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Recommendations made to 7-Eleven following underpayments

The Fair Work Ombudsman has made a number of statements over the last 6 months relating to the prosecution of 7-Eleven franchisees. 

October 2015 Statement

In a statement made in October 2015, the Fair Work Ombudsman noted that in the past 6 years, the FWO had recovered more than $600,000 in unpaid entitlements on behalf of 7-Eleven employees.

The October 2015 statement by the FWO announced the prosecution of a Melbourne 7-Eleven franchise where allegations were made that 12 casual employees were underpaid nearly $85,000 in the 12 months prior to September 2014.  These employees were allegedly paid as little as $11 per hour, when the minimum hourly rate applicable to them was more than $22 per hour and up to $37 an hour for some penalty shifts.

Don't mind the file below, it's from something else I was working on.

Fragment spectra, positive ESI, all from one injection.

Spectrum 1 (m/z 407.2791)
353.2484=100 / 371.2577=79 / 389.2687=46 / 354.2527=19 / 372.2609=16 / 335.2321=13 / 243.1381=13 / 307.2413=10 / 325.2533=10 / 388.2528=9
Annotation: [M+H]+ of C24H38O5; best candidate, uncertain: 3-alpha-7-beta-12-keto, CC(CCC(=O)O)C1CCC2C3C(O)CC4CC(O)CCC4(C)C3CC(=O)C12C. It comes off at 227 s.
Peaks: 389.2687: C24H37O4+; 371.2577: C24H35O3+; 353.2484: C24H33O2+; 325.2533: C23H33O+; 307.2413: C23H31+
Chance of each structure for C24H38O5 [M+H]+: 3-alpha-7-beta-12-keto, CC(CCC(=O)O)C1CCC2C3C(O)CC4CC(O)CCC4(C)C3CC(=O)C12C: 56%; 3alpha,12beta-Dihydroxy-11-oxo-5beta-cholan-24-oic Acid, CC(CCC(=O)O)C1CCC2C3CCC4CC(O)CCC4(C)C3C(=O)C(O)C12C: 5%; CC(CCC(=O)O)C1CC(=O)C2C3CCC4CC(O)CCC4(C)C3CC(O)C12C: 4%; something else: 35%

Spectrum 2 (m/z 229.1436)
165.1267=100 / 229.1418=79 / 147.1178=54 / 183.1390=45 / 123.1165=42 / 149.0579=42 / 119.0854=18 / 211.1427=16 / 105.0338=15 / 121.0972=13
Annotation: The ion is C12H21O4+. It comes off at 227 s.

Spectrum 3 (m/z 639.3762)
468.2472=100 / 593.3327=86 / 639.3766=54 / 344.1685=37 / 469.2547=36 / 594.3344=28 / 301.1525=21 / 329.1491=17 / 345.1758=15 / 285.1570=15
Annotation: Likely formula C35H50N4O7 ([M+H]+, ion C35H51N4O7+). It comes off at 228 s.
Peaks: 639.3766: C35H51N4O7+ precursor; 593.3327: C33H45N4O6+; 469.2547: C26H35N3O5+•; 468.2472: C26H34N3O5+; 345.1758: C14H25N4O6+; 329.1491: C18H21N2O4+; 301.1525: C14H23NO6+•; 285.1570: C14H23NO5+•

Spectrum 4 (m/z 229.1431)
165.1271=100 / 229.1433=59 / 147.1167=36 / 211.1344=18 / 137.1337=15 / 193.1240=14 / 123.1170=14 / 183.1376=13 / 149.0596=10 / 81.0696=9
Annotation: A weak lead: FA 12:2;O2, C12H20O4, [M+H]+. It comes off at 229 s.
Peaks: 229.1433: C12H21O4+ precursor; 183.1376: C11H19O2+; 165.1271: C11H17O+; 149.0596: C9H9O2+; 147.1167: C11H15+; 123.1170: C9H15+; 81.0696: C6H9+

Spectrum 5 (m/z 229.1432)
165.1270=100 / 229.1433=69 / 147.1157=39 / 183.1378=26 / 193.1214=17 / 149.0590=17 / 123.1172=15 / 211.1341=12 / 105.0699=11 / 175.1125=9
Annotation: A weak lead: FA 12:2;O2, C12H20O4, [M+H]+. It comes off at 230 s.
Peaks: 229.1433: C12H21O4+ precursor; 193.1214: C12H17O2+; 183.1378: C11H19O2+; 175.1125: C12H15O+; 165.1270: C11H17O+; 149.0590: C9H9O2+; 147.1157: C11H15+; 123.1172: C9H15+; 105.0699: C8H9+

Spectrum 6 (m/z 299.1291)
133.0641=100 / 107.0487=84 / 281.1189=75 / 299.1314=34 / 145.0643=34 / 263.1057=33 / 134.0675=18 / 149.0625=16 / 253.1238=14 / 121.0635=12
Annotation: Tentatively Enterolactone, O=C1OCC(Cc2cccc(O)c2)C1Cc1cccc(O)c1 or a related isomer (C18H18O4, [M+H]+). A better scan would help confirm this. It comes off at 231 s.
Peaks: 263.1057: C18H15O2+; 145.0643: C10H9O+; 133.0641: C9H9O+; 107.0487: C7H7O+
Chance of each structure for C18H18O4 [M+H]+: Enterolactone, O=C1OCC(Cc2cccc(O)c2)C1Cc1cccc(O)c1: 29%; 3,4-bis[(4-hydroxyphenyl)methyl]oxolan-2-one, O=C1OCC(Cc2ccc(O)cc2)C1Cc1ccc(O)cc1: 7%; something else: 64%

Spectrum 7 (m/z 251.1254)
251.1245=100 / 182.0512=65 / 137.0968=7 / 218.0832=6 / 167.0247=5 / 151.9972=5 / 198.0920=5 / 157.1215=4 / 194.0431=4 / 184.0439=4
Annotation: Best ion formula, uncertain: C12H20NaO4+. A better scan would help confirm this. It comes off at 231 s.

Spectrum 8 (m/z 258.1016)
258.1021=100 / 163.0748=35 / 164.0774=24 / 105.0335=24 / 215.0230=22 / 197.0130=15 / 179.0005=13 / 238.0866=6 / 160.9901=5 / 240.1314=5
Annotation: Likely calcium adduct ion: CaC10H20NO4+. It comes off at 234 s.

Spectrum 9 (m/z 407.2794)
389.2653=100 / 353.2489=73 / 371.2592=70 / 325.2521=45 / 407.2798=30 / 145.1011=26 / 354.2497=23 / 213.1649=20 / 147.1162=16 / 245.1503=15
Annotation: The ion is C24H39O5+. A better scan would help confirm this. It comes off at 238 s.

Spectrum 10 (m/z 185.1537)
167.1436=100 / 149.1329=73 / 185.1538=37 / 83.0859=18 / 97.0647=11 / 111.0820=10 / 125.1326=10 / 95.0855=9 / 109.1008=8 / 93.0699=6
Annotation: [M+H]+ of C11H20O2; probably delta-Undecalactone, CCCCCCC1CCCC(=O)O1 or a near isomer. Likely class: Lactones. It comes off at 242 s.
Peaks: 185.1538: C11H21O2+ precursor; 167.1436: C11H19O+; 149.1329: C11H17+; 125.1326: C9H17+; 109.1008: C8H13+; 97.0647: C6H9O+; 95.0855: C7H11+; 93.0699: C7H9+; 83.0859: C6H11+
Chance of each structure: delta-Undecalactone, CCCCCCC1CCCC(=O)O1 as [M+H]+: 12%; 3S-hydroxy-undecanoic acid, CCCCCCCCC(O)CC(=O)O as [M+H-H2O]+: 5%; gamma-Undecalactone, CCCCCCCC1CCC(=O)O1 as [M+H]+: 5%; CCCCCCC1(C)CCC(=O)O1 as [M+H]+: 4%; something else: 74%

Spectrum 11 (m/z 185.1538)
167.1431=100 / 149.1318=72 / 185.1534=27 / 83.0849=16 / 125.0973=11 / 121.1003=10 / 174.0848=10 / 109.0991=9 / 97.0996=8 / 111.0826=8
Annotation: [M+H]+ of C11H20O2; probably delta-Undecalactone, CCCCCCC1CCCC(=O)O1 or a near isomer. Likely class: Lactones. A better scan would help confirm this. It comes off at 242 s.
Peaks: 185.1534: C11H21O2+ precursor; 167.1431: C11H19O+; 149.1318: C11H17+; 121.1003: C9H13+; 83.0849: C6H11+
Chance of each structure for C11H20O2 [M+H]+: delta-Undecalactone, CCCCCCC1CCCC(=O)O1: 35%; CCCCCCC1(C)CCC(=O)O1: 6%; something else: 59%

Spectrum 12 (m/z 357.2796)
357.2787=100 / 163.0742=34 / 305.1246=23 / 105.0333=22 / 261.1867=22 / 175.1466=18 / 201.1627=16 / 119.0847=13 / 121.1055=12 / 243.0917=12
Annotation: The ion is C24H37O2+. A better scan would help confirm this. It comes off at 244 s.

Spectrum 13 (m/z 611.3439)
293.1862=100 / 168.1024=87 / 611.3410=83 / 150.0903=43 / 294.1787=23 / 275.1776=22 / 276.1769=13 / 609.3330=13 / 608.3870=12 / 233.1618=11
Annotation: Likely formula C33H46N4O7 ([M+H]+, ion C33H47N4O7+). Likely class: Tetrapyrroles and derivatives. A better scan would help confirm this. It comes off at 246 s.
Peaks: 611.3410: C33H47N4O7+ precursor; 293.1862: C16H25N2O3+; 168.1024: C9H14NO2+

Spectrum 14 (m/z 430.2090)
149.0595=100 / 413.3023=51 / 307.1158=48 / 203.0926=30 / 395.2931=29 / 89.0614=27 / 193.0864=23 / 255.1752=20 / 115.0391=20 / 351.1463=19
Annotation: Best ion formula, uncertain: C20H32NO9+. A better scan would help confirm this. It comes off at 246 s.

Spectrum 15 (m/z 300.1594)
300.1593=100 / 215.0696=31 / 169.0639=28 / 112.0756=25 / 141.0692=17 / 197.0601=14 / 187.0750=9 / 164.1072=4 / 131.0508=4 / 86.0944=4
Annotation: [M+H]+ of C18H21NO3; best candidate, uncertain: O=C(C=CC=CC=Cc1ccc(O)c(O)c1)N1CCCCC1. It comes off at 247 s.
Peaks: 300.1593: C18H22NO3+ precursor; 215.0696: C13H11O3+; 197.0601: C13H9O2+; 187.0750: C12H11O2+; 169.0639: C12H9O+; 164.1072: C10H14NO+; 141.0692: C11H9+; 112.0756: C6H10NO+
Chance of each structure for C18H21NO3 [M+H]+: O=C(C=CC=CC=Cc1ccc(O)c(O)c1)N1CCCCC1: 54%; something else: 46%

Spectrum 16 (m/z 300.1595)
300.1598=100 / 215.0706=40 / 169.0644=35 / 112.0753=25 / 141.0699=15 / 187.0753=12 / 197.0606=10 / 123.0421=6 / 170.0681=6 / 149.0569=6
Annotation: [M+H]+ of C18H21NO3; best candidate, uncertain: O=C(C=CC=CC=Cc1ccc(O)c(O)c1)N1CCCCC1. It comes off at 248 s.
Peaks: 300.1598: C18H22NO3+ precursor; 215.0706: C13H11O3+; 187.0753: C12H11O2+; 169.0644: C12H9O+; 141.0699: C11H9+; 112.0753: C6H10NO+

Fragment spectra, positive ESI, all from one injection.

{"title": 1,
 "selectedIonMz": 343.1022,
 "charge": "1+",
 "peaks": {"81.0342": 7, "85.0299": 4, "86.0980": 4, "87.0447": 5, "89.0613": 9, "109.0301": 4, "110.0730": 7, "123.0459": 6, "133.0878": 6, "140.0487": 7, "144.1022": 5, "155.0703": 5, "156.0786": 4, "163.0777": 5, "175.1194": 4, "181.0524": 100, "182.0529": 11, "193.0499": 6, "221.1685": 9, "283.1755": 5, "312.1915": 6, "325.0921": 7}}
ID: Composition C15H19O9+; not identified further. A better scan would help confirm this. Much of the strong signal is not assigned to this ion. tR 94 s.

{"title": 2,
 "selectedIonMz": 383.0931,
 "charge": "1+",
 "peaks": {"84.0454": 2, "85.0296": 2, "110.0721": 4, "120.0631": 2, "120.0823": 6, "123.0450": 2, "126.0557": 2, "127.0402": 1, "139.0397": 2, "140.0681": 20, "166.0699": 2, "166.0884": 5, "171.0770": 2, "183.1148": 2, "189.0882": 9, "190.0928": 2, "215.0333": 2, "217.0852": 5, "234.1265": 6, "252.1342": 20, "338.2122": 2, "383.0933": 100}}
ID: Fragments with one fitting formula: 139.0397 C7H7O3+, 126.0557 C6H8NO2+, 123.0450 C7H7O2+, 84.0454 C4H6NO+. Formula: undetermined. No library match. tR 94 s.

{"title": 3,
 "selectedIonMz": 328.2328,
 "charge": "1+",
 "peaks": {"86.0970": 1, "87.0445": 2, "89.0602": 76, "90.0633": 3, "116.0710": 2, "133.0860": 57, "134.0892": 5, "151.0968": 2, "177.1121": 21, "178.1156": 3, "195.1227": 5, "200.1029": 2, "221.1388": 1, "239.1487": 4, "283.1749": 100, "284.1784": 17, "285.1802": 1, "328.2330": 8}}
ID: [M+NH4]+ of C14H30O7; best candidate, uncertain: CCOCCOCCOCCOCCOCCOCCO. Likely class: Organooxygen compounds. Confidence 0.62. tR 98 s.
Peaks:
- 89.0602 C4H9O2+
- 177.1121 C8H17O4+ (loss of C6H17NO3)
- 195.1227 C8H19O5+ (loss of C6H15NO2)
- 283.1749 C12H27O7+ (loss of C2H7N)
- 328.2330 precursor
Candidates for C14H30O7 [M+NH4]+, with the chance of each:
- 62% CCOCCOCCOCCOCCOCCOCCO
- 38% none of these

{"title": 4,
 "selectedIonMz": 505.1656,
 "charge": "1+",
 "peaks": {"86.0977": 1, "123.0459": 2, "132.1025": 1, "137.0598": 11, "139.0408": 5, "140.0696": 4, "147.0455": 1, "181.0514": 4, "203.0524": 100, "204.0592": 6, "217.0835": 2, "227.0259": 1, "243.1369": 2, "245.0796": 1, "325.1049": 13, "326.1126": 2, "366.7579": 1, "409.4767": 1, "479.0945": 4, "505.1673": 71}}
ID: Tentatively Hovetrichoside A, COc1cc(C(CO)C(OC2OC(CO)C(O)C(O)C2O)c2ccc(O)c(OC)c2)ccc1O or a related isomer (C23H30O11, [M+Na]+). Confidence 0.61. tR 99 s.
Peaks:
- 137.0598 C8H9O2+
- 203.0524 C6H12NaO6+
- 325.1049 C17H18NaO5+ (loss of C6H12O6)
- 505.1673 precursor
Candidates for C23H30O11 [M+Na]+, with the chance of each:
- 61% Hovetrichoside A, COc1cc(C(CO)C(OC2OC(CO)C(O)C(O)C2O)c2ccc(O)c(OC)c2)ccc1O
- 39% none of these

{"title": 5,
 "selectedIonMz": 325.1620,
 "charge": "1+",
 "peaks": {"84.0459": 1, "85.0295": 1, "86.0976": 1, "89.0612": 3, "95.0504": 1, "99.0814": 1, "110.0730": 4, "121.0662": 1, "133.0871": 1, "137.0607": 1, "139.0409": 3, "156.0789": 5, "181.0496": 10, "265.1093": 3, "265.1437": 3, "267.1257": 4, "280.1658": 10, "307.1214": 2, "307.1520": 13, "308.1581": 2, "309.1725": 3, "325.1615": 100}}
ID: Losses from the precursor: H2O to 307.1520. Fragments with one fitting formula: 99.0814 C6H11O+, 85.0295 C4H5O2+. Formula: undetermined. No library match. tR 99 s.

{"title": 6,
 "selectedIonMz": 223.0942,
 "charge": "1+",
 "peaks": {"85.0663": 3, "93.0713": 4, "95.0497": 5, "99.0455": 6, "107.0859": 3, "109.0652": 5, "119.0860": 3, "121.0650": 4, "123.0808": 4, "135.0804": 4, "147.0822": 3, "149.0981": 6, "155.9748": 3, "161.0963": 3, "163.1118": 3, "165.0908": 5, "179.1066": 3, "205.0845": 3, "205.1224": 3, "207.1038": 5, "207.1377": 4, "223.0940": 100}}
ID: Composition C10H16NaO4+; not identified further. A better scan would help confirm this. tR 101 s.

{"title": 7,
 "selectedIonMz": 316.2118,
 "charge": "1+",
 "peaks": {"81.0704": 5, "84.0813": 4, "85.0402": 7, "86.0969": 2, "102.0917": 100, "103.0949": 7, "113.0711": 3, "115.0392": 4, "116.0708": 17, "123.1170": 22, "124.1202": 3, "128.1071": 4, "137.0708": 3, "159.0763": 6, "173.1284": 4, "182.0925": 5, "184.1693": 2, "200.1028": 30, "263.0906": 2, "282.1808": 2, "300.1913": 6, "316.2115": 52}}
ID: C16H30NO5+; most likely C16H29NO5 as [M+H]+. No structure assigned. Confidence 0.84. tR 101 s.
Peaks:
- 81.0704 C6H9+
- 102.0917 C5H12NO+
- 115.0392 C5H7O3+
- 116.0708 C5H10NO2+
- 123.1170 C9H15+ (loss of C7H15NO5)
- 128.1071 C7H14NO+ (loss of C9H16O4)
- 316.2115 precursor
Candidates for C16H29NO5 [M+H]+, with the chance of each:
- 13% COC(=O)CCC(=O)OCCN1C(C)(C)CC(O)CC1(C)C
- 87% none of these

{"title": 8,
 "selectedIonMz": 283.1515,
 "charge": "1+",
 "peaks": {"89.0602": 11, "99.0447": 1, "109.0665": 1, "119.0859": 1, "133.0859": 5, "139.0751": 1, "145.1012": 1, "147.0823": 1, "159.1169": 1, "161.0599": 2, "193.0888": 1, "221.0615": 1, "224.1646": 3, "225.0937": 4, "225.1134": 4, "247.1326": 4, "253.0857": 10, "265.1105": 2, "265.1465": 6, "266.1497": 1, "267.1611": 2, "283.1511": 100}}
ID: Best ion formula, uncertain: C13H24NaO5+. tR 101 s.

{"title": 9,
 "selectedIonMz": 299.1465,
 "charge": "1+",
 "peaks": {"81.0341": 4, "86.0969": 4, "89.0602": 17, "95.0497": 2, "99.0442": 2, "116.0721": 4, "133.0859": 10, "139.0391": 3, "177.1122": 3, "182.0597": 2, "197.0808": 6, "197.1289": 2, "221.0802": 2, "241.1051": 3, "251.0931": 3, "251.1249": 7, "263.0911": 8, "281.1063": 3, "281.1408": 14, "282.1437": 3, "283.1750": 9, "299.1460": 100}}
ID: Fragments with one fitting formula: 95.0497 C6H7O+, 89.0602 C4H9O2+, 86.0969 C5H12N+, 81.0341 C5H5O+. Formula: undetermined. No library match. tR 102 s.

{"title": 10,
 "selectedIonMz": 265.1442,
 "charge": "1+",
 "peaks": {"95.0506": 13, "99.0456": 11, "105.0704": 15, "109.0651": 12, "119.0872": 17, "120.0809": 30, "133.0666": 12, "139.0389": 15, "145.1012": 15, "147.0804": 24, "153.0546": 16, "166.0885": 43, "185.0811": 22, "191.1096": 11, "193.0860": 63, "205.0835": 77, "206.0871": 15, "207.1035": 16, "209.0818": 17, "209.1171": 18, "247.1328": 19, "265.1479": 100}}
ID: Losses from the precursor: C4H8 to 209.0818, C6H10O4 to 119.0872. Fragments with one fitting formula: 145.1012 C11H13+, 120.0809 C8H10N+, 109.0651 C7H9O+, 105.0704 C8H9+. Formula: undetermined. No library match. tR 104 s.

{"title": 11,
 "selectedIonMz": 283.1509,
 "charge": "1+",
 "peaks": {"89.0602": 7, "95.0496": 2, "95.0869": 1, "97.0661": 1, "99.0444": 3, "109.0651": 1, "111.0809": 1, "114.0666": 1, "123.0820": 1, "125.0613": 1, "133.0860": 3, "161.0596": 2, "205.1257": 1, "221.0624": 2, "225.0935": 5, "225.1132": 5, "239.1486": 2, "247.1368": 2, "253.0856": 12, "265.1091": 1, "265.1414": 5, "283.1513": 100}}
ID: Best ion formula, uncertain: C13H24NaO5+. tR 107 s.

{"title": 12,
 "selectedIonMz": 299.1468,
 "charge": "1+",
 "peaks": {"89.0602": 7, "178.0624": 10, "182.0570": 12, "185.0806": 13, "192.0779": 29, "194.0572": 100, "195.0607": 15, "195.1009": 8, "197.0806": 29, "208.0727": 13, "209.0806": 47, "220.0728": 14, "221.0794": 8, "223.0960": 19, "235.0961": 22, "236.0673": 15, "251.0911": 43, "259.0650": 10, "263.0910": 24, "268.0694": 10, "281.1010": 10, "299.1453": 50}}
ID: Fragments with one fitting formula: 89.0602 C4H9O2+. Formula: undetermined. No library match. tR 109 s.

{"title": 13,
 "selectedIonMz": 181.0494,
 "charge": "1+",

The FWO alleged that the operators of the store were aware of their obligations but chose to cover up their actions.  It was alleged that the operators had made false entries in their payroll system to give the impression of compliance with legal requirements.  The store operators are now facing penalties, despite the fact that they had back paid most of the entitlements owing to the employees.  Fair Work Ombudsman Natalie James noted that although the rectification of underpaid wages was pleasing, ‘legal action was initiated because of the alleged deliberate exploitation of vulnerable overseas workers’.

12 January 2016 Statement

On 12 January 2016, two Brisbane based franchises were announced as the subject of prosecution by the FWO with allegations that the two outlets ‘short-changed 21 employees more than $31,000’.

25 January 2016 Statement